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24 September 2014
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Global Climate Change

The Intergovernmental Panel on Climate Change (IPCC) was set up in 1988 to asses information on climate change and its impact. It's Fourth Assessment Report predicts that global temperatures could rise from anything between 1.1C to 6.4C by the end of the century. Although the issue of the changing climate is very complex and some changes are uncertain, temperature rises are expected to affect countries throughout the globe and have a knock on effect with precipitation and sea level rises.

The Fourth Assessment Report concluded that we can say with high confidence (>90% probability) that the effect of human activities since 1750 has been to warm the planet. It is also says that it is very likely (>90% probability) that observed temperature increases since the middle of the twentieth century have been caused by the increase in manmade greenhouse gas concentrations.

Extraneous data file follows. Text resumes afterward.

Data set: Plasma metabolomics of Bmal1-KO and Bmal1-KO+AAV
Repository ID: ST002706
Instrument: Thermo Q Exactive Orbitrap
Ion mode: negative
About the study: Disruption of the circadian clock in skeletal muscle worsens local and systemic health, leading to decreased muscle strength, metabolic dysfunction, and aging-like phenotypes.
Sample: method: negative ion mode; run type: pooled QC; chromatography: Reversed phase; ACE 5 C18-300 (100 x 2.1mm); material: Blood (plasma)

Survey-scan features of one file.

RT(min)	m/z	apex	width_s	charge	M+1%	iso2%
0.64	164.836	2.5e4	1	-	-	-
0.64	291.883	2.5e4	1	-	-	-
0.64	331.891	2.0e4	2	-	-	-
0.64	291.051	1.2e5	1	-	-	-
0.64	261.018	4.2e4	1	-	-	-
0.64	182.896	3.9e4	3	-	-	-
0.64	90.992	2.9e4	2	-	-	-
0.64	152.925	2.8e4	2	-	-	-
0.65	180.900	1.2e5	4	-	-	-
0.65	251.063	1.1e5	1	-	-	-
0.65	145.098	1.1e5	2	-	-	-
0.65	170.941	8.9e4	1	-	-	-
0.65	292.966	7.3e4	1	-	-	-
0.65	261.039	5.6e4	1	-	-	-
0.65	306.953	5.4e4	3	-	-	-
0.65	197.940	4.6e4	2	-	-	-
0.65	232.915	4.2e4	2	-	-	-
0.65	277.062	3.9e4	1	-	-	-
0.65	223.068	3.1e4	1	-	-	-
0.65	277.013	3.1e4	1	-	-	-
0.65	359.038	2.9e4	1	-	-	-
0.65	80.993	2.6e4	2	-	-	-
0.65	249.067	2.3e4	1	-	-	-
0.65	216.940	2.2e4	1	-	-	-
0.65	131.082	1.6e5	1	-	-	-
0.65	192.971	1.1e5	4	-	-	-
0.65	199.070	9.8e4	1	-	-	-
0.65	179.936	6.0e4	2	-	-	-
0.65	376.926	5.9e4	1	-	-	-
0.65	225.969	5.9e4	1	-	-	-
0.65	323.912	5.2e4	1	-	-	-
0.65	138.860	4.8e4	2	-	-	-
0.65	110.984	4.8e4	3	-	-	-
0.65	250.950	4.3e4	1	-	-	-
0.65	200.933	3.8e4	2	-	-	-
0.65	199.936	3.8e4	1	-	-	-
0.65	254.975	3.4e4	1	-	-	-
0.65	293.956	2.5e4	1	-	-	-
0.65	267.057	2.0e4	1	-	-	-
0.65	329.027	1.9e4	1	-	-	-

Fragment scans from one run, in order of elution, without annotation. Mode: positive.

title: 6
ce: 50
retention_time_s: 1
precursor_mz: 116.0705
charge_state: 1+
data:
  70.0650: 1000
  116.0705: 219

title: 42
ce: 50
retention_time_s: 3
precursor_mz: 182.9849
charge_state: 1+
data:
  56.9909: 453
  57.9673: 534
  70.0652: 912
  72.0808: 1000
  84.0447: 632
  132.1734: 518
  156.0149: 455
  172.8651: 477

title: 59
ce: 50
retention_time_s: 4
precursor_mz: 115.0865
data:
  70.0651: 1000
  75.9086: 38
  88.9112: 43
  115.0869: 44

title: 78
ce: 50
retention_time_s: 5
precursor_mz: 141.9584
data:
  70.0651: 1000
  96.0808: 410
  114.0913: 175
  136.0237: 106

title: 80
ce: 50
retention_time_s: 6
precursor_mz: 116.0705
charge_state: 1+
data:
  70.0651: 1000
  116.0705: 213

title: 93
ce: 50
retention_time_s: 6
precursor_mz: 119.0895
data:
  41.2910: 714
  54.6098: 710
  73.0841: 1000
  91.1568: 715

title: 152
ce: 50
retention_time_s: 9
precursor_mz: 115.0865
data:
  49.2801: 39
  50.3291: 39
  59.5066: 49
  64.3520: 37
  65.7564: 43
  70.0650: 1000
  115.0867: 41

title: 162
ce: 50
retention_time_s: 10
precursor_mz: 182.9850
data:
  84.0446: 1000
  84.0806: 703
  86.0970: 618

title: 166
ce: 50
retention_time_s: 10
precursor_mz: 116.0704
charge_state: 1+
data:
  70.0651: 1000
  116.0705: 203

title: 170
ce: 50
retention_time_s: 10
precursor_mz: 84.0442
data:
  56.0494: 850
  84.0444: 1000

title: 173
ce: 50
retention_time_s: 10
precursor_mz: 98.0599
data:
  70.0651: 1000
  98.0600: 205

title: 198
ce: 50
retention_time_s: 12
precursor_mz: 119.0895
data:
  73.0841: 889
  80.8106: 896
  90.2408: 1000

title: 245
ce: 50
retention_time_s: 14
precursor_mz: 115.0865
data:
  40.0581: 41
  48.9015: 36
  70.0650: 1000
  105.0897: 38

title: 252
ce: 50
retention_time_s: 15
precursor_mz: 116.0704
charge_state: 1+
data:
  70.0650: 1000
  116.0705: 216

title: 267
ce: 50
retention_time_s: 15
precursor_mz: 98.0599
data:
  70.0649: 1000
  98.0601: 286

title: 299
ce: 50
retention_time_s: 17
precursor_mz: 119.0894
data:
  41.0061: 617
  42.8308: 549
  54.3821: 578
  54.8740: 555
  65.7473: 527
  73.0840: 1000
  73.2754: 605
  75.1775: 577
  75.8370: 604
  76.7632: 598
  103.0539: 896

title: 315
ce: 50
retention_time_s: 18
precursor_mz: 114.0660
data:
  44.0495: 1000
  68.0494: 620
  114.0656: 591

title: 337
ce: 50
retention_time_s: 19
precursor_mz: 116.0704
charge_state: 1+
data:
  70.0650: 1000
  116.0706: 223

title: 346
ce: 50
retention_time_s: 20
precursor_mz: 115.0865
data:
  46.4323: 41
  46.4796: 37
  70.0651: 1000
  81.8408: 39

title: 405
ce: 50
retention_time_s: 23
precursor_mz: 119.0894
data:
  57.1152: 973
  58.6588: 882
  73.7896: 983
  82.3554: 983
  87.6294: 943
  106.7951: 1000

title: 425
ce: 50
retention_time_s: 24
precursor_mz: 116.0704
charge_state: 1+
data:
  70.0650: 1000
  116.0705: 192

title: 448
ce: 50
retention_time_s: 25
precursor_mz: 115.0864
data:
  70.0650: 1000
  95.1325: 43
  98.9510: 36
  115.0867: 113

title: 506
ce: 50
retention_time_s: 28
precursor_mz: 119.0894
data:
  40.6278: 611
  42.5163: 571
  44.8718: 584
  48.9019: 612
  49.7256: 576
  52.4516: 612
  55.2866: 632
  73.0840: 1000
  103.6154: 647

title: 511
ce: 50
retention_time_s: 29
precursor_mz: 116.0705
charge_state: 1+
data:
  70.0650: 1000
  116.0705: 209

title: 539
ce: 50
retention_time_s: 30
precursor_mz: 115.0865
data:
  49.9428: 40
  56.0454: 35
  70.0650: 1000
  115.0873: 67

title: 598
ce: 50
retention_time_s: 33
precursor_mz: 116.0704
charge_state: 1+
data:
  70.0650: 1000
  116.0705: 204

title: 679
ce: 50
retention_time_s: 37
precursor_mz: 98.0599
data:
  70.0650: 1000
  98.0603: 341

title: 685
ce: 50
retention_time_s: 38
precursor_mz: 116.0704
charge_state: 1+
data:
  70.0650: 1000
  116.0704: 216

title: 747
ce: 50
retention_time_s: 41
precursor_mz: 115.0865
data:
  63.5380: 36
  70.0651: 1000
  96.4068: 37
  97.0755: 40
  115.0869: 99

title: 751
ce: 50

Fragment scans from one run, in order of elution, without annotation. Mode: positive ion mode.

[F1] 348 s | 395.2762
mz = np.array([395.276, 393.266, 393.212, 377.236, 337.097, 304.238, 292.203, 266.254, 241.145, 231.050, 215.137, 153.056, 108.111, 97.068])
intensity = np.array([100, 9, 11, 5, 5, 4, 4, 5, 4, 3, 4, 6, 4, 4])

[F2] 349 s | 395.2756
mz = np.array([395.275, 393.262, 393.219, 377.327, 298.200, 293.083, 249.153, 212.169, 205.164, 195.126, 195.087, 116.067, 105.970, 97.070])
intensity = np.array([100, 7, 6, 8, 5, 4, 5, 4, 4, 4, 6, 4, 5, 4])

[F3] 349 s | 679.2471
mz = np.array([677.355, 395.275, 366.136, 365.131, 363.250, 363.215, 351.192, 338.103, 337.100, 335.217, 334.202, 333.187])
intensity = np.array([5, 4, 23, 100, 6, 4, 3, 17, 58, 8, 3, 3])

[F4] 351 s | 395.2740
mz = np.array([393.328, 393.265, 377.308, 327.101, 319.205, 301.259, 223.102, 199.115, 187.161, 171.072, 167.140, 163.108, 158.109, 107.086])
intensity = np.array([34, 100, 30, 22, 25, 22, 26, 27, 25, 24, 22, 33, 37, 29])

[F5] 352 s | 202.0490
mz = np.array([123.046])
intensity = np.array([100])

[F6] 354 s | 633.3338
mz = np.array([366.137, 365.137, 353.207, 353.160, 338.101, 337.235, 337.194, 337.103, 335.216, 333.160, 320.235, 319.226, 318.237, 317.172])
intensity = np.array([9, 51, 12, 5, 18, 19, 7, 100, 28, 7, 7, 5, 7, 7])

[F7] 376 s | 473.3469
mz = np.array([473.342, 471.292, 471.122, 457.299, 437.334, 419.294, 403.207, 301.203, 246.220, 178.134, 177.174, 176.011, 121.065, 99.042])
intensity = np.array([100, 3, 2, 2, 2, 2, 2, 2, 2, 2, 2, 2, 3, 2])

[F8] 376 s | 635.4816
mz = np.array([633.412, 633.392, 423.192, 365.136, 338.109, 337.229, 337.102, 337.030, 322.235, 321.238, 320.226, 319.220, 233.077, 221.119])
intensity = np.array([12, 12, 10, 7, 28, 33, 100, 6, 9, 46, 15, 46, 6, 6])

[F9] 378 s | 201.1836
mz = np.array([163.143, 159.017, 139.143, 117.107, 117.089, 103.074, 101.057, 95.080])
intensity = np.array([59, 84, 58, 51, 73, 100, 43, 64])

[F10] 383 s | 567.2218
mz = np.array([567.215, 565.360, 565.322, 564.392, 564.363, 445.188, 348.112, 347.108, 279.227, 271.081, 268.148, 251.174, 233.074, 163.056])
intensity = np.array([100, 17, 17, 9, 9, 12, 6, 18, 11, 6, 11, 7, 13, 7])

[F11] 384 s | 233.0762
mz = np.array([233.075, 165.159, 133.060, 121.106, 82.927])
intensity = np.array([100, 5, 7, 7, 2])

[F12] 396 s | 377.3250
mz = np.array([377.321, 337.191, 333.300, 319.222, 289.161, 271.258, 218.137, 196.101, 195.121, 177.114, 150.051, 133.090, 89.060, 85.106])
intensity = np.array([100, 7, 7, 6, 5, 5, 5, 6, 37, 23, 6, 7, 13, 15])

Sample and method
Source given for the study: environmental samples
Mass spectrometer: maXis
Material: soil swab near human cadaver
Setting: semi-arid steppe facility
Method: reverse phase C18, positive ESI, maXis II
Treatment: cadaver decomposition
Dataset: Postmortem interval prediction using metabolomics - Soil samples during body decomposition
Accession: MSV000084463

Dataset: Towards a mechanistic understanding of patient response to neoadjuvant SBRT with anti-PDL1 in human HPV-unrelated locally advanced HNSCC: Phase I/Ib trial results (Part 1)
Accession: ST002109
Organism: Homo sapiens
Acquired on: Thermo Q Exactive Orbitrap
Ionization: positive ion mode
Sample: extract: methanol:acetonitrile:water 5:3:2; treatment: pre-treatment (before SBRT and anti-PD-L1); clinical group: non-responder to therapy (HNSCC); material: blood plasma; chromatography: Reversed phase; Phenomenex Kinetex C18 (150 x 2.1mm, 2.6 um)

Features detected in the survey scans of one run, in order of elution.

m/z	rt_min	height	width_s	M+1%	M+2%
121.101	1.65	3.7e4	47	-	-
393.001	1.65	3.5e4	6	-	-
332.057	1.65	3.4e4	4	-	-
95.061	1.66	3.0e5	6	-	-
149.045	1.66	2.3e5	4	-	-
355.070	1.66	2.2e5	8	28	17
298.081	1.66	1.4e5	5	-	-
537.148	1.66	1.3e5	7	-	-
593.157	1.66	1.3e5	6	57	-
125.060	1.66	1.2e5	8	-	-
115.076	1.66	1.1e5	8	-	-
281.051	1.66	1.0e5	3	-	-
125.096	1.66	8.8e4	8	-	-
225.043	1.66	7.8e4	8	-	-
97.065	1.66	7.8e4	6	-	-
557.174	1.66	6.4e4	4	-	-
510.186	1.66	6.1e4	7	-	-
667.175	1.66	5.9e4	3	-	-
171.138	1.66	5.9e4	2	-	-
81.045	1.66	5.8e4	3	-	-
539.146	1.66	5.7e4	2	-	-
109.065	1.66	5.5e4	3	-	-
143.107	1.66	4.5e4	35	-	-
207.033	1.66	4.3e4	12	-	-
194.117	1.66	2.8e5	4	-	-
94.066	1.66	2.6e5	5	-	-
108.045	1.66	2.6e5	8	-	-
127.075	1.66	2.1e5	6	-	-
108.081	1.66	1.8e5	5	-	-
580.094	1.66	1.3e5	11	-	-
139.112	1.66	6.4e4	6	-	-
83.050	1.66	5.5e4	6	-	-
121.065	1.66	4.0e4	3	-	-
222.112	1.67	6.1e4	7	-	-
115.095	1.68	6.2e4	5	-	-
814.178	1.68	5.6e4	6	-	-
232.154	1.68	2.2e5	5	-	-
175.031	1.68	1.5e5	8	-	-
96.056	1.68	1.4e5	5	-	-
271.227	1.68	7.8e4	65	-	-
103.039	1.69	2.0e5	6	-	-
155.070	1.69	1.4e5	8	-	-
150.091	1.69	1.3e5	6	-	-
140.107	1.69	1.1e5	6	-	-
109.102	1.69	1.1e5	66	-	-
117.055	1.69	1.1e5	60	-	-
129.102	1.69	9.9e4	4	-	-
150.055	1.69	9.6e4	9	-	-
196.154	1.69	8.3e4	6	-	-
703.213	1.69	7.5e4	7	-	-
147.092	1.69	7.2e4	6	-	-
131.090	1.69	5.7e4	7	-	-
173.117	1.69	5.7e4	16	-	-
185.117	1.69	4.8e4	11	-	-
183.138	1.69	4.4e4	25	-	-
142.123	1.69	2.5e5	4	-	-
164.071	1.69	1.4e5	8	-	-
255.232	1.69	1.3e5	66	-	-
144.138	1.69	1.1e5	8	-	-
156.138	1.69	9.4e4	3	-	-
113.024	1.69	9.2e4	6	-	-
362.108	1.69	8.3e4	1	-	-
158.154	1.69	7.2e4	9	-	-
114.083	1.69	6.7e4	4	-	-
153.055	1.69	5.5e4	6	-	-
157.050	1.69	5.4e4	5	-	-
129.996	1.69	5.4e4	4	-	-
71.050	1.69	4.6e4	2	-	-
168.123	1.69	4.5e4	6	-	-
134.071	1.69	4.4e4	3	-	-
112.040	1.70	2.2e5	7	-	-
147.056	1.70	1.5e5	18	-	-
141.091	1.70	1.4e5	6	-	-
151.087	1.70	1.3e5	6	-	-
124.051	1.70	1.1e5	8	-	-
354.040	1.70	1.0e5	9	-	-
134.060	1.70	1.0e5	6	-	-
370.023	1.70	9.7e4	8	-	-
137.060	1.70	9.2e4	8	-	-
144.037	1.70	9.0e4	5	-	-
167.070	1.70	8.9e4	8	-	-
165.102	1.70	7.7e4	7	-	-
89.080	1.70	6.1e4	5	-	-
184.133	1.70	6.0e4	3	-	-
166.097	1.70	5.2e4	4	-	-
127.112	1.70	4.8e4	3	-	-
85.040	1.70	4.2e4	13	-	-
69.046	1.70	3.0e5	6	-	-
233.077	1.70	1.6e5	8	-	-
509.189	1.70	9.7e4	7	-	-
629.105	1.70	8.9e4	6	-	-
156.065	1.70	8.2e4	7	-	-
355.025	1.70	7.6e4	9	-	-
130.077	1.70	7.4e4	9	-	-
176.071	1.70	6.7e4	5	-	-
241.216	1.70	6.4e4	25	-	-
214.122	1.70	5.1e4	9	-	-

The report believes that it is very likely that hot extremes, heat waves, and heavy precipitation events will continue to become more frequent. By the second half of the 21st century, wintertime precipitation in the northern mid to high latitudes and Antarctica will rise. At the same time, Australasia, Central America and Southern Africa are likely to see decreases in winter precipitation.

New data presented by scientists at an international meeting in Copenhagen (March 2009) indicated that the best estimates of the Intergovernmental Panel on Climate Change, made only two years earlier, in relation to the rise in water levels was woefully out of date and seen as far too conservative.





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